The practice of corrective exercise is booming. Even clients are starting to understand that achieving their end goal might require some customized corrective exercises—which could mean taking a step backward before they move forward.
What are some basic, effective corrective exercises? Here are three popular ones, with explanations as to how they might have developed and how they are pertinent to helping clients achieve better alignment and function. Note: Be sure to stay within your scope of practice when working with clients who are injured or have special needs. Whenever it is appropriate, refer clients to a physical therapist or other allied health professional.
Corrective Exercise #1: Foam Roller for Gluteals
Self myofascial massage techniques performed with a foam roller are very popular in the corrective-exercise setting. The more we spend our days sitting, the less we extend our hips as nature intended. Consequently, the posterior hip and gluteal musculature gets used incorrectly–some muscles are overworked, while others atrophy. Using a foam roller on the gluteal complex can rejuvenate this area and keep it healthier.
How to Do It: Sit on the foam roller with one ankle balanced on the opposite knee. Roll weight onto the buttock that’s on the same side of the body as the lifted leg and apply pressure to any sore spots in that buttock. Have clients perform this exercise once per day for 1-2 minutes each side.
Corrective Exercise #2: Hip Flexor Stretch (With Rotation)
Hip flexor stretches are particularly important in corrective-exercise programs because of the excessive amount of time we spend sitting down in hip flexion. Stretching the hip flexors can reduce the forward pull on the lumbar spine, thus reducing the possibility of excessive lumbar lordosis (a common cause of back pain).
How to Do It: Kneel on one knee with the other foot in front for balance. Tuck the pelvis under, using the gluteal muscles and abdominals to assist with the movement. Raise the arm on the same side as the kneeling leg to increase the stretch. Hug yourself around the shoulders, and rotate the torso over the front leg. Hold the stretch for about 30 seconds and repeat 6-8 times. Ask clients to do at least one set per day on each side.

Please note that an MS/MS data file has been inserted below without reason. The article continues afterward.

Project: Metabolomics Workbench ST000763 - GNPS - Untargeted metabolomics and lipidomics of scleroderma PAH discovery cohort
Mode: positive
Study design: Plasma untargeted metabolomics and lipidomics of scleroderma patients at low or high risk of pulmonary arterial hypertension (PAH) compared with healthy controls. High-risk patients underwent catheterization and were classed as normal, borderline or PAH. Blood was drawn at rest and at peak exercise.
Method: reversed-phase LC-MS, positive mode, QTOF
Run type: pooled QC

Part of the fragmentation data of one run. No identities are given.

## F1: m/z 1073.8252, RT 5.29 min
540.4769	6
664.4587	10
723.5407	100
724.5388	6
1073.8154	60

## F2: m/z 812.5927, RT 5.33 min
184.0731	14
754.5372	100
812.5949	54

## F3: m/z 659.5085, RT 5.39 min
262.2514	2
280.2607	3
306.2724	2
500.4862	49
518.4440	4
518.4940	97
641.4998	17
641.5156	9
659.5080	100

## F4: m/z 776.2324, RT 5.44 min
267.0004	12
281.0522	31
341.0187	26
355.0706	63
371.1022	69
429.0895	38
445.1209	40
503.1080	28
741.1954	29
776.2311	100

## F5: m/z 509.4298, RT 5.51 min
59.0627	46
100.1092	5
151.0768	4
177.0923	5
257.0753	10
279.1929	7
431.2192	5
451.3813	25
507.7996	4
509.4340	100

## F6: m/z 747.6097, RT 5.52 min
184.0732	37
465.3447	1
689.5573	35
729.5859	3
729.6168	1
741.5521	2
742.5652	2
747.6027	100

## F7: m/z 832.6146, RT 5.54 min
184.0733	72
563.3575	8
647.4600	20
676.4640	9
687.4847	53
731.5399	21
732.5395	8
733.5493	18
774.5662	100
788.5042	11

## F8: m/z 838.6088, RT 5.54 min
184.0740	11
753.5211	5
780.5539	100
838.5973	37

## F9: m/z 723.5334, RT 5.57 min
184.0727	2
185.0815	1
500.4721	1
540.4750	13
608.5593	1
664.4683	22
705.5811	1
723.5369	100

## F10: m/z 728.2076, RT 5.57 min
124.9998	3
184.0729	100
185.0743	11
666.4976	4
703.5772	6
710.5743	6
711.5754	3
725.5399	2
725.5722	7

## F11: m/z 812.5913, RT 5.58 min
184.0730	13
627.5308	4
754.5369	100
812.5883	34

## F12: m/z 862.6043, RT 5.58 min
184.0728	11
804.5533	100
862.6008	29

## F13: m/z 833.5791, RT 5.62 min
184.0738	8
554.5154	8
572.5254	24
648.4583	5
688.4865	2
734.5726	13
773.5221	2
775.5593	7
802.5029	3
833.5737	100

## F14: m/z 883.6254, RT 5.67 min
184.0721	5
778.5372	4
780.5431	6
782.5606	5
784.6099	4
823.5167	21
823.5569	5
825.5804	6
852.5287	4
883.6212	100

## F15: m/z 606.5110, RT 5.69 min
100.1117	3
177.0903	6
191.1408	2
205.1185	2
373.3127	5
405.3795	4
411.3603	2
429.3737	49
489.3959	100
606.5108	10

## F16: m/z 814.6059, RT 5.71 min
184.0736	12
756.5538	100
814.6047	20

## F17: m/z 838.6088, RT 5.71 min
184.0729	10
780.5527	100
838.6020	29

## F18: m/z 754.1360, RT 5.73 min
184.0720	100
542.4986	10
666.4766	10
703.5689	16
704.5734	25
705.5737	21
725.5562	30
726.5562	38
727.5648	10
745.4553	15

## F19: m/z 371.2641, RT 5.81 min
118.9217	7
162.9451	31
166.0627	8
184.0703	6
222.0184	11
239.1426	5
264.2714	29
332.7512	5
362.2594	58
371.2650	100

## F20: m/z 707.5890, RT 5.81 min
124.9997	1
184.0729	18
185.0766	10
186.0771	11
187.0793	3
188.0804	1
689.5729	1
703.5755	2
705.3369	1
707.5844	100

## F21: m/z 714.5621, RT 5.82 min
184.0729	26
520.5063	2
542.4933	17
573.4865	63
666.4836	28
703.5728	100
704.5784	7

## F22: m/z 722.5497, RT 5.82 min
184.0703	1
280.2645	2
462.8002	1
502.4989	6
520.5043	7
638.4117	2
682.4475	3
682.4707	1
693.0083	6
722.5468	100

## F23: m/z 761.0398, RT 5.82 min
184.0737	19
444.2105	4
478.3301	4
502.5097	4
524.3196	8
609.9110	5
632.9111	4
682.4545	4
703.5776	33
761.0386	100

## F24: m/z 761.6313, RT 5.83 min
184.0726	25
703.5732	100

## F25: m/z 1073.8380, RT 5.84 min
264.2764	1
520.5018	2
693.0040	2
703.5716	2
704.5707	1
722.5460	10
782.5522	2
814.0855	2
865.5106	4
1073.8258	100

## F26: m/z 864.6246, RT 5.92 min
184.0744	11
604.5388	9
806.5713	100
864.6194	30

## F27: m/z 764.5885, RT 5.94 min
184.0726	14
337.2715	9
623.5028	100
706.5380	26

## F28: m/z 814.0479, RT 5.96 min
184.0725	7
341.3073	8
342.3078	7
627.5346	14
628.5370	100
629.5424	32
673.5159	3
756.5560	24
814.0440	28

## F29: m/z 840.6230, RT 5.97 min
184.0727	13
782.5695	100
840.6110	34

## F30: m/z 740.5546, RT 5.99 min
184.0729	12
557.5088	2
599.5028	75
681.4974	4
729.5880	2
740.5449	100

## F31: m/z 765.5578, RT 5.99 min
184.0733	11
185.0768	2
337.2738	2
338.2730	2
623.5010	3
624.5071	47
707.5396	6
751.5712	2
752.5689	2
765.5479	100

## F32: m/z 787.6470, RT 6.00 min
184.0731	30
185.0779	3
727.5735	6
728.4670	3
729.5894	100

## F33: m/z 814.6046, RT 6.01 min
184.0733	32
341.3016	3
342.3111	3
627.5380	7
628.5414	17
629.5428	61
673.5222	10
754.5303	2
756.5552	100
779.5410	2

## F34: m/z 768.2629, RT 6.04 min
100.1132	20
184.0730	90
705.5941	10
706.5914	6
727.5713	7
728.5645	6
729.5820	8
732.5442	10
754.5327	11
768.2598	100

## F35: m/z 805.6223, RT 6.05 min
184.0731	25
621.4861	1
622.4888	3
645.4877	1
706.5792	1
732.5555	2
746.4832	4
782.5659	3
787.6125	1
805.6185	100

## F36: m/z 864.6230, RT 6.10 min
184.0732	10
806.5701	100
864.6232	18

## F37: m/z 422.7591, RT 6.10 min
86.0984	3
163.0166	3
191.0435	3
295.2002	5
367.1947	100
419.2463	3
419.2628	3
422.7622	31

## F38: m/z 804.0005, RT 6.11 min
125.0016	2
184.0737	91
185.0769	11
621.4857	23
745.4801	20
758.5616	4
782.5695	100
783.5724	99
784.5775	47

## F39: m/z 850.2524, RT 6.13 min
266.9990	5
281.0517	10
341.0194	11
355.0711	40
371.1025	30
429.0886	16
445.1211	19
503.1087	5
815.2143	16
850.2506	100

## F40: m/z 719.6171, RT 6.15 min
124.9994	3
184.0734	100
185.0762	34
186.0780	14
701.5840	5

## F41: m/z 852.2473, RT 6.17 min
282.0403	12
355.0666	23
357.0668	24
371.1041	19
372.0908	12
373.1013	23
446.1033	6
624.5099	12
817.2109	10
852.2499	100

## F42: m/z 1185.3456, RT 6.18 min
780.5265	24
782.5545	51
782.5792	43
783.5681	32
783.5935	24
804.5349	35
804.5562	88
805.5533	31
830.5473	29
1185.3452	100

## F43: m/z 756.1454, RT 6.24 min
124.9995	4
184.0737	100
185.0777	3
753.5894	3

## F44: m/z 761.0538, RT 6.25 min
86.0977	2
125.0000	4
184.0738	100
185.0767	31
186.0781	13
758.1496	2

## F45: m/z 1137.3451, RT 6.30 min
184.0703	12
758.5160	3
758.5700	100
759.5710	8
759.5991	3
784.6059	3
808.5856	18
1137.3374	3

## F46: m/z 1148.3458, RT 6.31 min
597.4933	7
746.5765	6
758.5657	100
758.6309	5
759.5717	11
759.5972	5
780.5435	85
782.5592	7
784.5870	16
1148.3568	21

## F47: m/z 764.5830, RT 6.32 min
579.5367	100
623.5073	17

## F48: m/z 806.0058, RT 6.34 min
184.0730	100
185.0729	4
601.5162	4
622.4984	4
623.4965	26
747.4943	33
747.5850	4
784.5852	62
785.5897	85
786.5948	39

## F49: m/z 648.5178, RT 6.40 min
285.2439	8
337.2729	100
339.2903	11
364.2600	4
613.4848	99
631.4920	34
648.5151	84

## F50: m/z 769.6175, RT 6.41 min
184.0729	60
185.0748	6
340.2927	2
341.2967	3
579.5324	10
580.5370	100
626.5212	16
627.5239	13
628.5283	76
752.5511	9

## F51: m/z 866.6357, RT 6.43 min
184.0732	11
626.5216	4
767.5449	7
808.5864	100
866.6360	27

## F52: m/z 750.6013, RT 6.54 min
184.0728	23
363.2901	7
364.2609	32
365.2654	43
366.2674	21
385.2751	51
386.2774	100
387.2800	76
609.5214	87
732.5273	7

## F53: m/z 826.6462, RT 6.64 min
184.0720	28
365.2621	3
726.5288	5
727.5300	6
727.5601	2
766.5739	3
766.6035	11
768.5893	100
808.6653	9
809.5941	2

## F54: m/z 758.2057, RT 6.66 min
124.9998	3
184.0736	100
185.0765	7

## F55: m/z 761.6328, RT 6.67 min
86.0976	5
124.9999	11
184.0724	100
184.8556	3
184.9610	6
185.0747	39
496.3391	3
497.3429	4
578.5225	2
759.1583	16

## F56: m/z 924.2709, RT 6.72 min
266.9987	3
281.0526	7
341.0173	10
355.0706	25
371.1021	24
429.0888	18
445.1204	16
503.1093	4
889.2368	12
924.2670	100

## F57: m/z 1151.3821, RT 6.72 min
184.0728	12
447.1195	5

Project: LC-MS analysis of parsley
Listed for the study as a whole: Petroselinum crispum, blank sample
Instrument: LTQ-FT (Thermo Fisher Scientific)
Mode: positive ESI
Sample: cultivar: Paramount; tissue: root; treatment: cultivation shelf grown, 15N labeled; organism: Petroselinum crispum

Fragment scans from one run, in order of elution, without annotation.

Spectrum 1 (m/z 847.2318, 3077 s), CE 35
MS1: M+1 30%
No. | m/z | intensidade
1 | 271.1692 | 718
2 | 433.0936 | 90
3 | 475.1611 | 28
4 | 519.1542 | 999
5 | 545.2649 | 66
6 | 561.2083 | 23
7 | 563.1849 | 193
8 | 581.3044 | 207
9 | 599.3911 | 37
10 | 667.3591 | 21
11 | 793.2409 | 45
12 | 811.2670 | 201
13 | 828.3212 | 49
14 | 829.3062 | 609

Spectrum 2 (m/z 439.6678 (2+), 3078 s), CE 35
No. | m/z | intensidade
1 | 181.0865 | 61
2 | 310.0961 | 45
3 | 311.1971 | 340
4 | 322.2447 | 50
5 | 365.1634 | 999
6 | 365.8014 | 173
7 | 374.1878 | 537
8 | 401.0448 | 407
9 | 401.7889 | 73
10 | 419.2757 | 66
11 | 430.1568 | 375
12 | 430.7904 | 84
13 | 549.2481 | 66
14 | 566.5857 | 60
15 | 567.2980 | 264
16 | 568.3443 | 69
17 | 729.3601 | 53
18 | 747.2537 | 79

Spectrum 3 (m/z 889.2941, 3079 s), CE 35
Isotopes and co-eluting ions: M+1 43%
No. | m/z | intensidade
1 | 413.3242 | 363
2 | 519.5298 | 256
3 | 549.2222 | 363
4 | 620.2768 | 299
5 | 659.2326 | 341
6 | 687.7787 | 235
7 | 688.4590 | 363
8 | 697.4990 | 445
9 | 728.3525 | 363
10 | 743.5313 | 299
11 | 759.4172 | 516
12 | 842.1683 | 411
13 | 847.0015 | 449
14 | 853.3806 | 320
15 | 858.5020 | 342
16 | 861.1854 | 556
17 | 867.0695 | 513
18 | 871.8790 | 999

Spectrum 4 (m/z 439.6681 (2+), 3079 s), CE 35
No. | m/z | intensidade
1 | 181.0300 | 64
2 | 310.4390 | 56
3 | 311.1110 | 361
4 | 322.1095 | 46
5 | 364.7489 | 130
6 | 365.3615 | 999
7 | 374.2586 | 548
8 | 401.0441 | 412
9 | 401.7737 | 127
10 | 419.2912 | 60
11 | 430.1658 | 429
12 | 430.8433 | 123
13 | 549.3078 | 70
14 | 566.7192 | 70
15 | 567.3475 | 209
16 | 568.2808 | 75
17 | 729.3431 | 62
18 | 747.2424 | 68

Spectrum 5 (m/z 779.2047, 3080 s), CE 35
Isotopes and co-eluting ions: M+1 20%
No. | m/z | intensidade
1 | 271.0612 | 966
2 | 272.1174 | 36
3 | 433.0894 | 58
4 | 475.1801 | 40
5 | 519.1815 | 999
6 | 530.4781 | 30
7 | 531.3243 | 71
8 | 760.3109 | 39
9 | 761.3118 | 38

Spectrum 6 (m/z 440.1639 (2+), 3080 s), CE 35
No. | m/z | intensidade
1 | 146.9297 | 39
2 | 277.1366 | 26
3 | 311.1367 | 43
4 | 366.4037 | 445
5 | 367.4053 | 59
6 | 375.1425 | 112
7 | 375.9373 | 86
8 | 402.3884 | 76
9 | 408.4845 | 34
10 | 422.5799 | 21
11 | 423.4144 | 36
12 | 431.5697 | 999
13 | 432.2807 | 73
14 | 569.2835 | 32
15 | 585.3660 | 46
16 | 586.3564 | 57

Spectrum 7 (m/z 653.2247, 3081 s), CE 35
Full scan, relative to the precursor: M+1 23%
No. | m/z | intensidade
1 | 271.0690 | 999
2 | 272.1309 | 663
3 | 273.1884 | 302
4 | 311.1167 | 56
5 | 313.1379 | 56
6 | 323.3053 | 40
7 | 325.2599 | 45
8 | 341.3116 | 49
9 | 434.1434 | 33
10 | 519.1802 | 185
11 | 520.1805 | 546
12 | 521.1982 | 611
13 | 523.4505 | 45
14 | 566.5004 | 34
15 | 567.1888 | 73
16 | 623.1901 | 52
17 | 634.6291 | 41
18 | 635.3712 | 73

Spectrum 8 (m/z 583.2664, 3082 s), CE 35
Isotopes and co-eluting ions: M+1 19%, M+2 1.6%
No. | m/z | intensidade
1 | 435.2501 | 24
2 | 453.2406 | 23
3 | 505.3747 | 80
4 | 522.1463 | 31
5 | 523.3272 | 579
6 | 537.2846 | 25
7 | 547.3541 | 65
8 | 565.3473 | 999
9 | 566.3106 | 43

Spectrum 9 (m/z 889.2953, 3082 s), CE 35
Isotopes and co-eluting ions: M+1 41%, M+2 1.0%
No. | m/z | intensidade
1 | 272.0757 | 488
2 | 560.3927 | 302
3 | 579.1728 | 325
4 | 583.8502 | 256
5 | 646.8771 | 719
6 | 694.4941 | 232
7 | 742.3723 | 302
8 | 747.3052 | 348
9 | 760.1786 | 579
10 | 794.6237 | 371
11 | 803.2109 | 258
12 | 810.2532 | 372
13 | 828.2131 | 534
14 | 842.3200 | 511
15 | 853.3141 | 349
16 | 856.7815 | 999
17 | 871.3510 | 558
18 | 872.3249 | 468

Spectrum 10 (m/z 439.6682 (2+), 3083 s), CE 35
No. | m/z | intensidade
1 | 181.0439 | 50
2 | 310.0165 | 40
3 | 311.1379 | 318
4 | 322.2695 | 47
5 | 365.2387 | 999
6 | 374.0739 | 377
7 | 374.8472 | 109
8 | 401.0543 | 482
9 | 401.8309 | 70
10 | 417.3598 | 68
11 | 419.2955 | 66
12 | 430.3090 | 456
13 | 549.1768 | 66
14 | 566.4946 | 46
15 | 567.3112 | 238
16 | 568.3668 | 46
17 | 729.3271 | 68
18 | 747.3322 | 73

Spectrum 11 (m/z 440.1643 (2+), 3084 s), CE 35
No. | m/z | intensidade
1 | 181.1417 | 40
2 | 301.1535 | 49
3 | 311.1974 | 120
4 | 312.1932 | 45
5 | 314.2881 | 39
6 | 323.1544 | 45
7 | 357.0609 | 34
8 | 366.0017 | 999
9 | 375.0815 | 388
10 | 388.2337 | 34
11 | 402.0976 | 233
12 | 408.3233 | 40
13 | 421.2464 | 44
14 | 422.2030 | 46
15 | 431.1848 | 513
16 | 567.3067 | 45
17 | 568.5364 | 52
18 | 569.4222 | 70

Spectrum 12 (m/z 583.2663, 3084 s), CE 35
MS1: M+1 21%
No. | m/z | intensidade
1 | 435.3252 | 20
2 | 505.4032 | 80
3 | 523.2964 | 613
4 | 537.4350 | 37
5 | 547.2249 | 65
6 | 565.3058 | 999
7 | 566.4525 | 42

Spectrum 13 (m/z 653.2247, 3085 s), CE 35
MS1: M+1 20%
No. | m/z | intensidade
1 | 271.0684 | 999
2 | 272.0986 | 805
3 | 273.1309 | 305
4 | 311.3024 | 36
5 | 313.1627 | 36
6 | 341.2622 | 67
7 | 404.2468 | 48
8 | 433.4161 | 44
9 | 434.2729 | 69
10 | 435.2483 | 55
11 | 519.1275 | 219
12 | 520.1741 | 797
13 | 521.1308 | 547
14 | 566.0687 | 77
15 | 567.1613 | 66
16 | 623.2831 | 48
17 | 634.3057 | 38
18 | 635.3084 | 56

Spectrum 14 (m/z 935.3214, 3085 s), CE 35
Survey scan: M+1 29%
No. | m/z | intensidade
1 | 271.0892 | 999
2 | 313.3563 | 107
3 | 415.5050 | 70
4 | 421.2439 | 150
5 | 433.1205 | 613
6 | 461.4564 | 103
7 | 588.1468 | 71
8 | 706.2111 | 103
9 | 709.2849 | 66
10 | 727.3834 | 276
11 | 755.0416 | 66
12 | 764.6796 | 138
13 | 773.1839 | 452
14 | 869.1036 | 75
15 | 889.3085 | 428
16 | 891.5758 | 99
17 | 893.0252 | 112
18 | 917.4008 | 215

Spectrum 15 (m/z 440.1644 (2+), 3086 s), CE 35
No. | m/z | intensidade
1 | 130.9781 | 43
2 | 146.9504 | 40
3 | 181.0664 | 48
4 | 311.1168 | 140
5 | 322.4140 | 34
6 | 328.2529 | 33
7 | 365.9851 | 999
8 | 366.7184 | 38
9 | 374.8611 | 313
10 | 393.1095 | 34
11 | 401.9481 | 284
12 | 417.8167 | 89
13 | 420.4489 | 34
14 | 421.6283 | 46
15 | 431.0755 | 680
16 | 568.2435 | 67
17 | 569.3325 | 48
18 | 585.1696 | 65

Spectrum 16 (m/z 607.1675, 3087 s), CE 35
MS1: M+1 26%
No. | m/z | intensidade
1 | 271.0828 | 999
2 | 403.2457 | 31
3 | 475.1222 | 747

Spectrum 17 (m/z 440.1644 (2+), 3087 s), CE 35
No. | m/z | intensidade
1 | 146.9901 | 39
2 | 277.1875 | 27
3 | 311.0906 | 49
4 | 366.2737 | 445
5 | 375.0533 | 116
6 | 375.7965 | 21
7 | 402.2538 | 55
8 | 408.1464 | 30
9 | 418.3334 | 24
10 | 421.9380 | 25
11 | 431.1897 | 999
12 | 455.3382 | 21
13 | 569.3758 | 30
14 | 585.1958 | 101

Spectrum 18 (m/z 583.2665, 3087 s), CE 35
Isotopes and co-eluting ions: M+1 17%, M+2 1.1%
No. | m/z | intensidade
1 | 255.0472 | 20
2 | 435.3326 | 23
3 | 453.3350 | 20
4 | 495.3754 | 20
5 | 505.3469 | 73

Corrective Exercise #3: Single-Leg Squat
Body-mind programs emphasize balance, coordination and weight transfer to correct movement deviations. Science has helped us better understand the body’s systems and the degree to which muscles need to coordinate with one another to facilitate balance and weight transfer. A good example of this is seen in the single-leg squat.
As we descend into a single-leg squat, the gluteal muscles of the standing leg work eccentrically to slow down both hip and leg motion. As we begin to rise out of the squat, the glutes extend the hips in order to return the body to an upright position. At the same time, as we lower into the squat, weight is transferred forward in the foot and ankle, and as we stand up, weight settles back into the heel. It is imperative that you understand the coordination and timing of this movement so you can help clients learn to transfer weight properly—as is necessary, for example, when walking.
How to Do It: Stand on one leg and squat down by bending at the ankle, knee and hips. Slow the foot motion down with the muscles of the foot and calf, and the hip motion down by engaging the gluteal muscles. Extend the hips and raise the arch of the foot back to its neutral position as you return to the starting point. Clients should perform 1-10 repetitions, 1-5 times per week, depending on the goal.
For more information on corrective exercise, see the full article in the January issue of IDEA Fitness Journal or online in the IDEA Article Archive.